How Much Warren Buffett Would Have To Spend Per Day To Go Broke

Regardless of your opinion about billionaires in general, you could probably find plenty worse than business magnate and Berkshire Hathaway big dog Warren Buffett. In fact, Biography even lists his profession as 'philantrophist.' Sure, the "Oracle of Omaha" sits on top of a vast conglomerate, and he's a huge deal in the investor circles and one of the world's richest men, so he has presumably stepped on at least some toes along the way. On the other hand, as Business Insider tells us, if you forget his whole "Third-richest person on the Forbes list of billionaires, who arranged his life around money since he was ten years old" aesthetic, he comes across as a pretty down-to-earth dude: He's a self-made man who eats McDonald's and drinks way too much Coca-Cola, enjoys a game of bridge and some quiet reading, and lives relatively frugally.

Oh, and he's a founding member of the Giving Pledge initiative, which "asks the world's wealthiest people to dedicate the majority of their wealth to philanthropy." Never one to avoid practicing what he preaches, he has given somewhere around $28 billion to charity between the years 2006 and 2017 alone. In fact, Buffett has promised to give away over 99% of his fortune. How much, would you think, he'd have to give away every day to achieve this?

Warren Buffett would have to spend an unbelievable amount of money every day to go broke

Warren Buffett's net worth in late 2019 is $87.2 billion, and he's 89 years old. For the sake of an argument (and also because it's probably safe to assume a guy with his budget has access to the kind of super medical care mere mortals can only dream about), let's assume that he wants to celebrate his 100th birthday by going broke, and that he starts his mission on his 90th birthday, which is on August 30, 2020. Let's also assume that this would give him a full decade to achieve his goal of extreme poverty, which allowing for leap years 2024 and 2028 would give him exactly 3652 days to get rid of his $87.2 billion. Good luck coming up with charitable causes, Mr. Buffett — you would have to give away a little under $23.88 million every single day to go broke in ten years.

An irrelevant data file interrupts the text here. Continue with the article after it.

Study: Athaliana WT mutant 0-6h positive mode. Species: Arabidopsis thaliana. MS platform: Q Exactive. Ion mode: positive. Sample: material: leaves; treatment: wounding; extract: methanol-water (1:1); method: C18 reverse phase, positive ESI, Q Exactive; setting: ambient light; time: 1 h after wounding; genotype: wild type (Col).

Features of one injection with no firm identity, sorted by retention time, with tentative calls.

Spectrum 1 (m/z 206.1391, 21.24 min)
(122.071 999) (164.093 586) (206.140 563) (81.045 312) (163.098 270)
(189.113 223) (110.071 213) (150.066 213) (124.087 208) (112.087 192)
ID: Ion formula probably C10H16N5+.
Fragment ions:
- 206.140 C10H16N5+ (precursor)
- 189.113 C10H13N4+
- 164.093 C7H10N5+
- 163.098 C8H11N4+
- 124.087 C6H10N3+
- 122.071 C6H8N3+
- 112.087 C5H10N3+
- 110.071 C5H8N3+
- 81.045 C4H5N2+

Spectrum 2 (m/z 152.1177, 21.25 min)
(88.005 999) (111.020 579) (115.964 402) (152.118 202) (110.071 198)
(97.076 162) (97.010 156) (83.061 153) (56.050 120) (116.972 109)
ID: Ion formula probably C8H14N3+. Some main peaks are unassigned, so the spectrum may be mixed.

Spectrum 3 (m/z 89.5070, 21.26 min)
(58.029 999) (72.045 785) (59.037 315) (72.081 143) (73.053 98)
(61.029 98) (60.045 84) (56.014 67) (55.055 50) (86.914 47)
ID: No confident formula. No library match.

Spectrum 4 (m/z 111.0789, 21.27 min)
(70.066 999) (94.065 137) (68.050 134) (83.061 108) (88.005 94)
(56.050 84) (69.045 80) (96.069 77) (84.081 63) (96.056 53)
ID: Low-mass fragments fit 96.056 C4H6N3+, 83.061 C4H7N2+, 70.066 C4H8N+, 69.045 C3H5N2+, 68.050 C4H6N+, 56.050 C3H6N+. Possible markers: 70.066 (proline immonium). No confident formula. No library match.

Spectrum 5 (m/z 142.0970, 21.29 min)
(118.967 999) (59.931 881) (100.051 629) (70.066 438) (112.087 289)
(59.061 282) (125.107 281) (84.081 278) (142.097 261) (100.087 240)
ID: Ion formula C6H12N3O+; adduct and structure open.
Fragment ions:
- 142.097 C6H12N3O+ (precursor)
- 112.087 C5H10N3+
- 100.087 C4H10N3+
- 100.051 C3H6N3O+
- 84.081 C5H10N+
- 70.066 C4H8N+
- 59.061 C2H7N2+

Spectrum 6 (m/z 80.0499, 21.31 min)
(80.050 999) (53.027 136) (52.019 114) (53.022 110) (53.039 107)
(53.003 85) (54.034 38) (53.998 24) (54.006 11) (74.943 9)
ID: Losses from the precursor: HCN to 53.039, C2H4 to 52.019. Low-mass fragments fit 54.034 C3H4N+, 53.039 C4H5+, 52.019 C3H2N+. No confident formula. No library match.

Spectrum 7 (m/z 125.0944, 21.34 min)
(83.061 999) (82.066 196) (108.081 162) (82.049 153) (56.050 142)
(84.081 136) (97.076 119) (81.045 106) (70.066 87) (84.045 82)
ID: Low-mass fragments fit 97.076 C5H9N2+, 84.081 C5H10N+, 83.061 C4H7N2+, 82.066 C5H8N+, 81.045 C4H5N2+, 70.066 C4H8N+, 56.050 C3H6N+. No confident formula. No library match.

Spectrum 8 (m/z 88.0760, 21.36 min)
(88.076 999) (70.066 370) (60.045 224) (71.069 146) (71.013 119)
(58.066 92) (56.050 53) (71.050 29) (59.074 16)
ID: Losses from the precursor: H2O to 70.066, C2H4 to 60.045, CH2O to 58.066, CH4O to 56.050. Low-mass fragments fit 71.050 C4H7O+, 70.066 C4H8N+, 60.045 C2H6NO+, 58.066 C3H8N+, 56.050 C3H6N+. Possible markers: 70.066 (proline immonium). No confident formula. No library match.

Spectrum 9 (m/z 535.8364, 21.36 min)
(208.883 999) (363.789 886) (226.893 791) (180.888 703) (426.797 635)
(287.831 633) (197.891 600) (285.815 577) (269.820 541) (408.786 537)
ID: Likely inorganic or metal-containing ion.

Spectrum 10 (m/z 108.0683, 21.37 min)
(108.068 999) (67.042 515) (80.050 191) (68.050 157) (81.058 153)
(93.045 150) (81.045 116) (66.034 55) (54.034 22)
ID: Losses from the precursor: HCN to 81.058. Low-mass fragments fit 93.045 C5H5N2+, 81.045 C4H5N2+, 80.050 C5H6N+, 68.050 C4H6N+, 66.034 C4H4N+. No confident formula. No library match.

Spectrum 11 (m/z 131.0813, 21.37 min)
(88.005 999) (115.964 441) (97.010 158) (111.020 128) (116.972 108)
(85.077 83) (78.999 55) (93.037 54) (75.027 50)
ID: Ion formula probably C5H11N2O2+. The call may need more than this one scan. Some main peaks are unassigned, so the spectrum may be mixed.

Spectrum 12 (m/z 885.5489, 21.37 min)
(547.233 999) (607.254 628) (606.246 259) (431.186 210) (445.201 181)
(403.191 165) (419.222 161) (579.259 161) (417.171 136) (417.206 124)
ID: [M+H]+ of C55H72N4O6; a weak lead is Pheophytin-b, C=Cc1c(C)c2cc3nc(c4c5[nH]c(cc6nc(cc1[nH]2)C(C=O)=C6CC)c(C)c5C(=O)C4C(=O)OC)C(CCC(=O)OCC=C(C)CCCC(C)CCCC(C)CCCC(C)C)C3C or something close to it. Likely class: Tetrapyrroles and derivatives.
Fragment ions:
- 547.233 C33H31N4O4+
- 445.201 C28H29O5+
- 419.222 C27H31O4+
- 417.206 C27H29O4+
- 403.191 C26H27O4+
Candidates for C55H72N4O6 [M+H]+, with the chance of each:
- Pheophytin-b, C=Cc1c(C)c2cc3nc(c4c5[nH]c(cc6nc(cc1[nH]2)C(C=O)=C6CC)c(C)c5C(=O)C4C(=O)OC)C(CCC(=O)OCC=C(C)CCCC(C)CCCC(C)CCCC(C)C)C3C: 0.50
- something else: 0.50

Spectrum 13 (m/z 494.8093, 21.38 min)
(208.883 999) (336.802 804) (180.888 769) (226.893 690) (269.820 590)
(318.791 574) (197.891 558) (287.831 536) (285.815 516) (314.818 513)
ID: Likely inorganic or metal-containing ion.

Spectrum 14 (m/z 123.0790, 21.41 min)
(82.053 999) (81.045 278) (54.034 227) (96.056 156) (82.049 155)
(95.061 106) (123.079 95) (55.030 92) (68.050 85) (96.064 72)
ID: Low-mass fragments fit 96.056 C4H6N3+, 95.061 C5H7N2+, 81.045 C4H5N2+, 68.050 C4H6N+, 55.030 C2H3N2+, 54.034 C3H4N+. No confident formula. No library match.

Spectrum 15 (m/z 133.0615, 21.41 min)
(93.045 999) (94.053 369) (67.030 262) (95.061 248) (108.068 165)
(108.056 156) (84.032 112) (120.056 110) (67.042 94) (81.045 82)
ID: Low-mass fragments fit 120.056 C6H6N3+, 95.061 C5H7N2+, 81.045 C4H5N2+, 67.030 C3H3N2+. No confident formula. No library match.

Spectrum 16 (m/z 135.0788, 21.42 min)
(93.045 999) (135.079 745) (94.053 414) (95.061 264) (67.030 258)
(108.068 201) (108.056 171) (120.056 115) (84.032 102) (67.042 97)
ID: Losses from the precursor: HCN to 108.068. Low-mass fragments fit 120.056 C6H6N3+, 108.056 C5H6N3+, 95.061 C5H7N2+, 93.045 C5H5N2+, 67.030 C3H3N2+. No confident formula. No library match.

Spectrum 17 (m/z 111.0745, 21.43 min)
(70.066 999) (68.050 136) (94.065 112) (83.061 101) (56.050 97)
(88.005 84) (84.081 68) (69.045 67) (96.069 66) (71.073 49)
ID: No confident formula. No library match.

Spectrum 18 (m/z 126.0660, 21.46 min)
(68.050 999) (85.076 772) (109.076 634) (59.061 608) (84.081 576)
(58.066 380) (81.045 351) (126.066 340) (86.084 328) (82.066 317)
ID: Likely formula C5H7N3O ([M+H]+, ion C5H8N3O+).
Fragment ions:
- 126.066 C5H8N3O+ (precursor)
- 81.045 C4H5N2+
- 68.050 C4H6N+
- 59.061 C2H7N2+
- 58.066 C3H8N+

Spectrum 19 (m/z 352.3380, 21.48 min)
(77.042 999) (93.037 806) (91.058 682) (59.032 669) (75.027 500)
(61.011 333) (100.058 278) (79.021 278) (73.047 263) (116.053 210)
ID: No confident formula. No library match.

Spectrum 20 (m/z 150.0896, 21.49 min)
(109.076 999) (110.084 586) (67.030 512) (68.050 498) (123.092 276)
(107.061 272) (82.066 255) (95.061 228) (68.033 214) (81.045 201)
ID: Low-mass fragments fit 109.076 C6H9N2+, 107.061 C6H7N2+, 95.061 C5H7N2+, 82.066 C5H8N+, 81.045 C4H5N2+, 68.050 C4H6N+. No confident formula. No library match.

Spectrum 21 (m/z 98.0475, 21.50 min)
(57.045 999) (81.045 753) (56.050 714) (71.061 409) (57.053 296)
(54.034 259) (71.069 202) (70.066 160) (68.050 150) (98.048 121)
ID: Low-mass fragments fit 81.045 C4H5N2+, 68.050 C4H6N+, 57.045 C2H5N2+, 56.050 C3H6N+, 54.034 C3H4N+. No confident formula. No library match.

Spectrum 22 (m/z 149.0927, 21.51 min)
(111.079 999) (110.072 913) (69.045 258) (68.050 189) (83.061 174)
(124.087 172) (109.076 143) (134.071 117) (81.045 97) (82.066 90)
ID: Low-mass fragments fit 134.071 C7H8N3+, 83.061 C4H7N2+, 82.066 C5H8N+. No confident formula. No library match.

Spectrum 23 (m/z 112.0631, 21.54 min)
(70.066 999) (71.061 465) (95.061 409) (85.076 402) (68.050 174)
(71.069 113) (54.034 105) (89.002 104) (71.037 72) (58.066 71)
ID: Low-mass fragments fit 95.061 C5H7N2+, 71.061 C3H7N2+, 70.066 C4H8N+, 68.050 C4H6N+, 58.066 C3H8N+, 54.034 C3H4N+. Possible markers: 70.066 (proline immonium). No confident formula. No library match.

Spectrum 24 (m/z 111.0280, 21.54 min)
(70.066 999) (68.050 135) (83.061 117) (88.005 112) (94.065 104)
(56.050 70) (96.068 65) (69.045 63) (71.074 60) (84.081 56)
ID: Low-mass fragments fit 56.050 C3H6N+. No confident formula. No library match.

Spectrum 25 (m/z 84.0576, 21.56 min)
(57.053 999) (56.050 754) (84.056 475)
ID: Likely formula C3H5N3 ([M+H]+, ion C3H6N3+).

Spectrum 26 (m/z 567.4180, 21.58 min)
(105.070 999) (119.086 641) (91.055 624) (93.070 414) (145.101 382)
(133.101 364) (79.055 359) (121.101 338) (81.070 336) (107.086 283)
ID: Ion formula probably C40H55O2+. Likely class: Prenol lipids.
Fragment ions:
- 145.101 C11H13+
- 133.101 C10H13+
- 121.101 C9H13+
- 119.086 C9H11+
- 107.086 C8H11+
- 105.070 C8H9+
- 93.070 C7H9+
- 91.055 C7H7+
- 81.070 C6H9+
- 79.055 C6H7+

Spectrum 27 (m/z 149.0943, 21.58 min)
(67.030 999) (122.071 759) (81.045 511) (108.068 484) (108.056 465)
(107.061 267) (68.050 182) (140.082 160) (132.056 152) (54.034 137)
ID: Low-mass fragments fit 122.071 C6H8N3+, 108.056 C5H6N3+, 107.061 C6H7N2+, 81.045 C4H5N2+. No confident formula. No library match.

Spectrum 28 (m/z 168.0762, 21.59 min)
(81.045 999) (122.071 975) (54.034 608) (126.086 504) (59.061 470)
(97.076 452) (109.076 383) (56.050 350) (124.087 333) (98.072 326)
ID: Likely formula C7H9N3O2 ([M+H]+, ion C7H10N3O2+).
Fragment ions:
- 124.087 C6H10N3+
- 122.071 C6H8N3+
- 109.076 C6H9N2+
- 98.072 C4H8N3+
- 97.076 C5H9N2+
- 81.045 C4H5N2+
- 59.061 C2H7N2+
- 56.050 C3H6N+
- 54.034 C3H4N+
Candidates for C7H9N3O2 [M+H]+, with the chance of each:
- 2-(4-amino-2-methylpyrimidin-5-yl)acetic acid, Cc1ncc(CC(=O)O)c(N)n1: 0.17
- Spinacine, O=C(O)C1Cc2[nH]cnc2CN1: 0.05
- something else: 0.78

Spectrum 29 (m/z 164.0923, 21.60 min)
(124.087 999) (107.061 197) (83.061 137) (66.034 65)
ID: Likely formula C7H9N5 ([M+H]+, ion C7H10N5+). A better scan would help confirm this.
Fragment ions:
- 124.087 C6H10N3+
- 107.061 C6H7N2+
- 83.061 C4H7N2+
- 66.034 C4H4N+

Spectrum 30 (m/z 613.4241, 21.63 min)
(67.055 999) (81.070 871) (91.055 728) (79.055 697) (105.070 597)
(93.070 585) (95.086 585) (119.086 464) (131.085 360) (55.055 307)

While spending $23.88 million a day seems enough to make just about anyone go broke sooner or later, it must be pointed out that Buffett might not even notice the dent in his bank account if he didn't magically stop earning more money. As Business Insider tells us, the man has had years when he has made a ridiculous $37 million per day, which means that even if he rigorously spends his $23.88 million, without stopping his incoming cash flow he might actually end up earning $13.12 million a day.

What could $23.88 million buy Warren Buffett every day?

It's not entirely unreasonable to think that if Warren Buffett felt like giving away his possessions in daily chunks, he'd probably just pick whatever foundation or charity he feels like supporting that particular day and throw a $23.88 million check at them. Maybe he'd even get creative every once in a while. For instance, the United States Census Bureau reports that based on the year 2018, the average median household income in the U.S. is $61,937. Buffett could pay that to 385 random families every single day, and still have a five-figure sum left to buy Coca-Cola or whatever. Hey, speaking of Coke: If the Oracle of Omaha decided to go all in with his favorite drink — like, maybe fill his swimming pool with it — his daily spending budget could buy him a very respectable amount of the stuff. Expatistan estimates the average prize of a two-liter (67.6-ounce) bottle of Coke in Omaha at $1.80, so Buffett's $23.88 million could buy him a ridiculous 13,266,666 of them. 

What does Warren Buffett actually spend his money on?

Of course, as Business Insider notes, it's unlikely that we'll ever witness Warren Buffett walk home from the grocery store with a convoy of Coke trucks snaking after him. For one of the richest people in the world, he leads a famously frugal existence, and apart from the billions of dollars he gives to charity he doesn't really appear to spend much money at all — or even value the concept of money, at least as a measuring stick of a person's success. "I measure success by how many people love me," he says. "And the best way to be loved is to be lovable."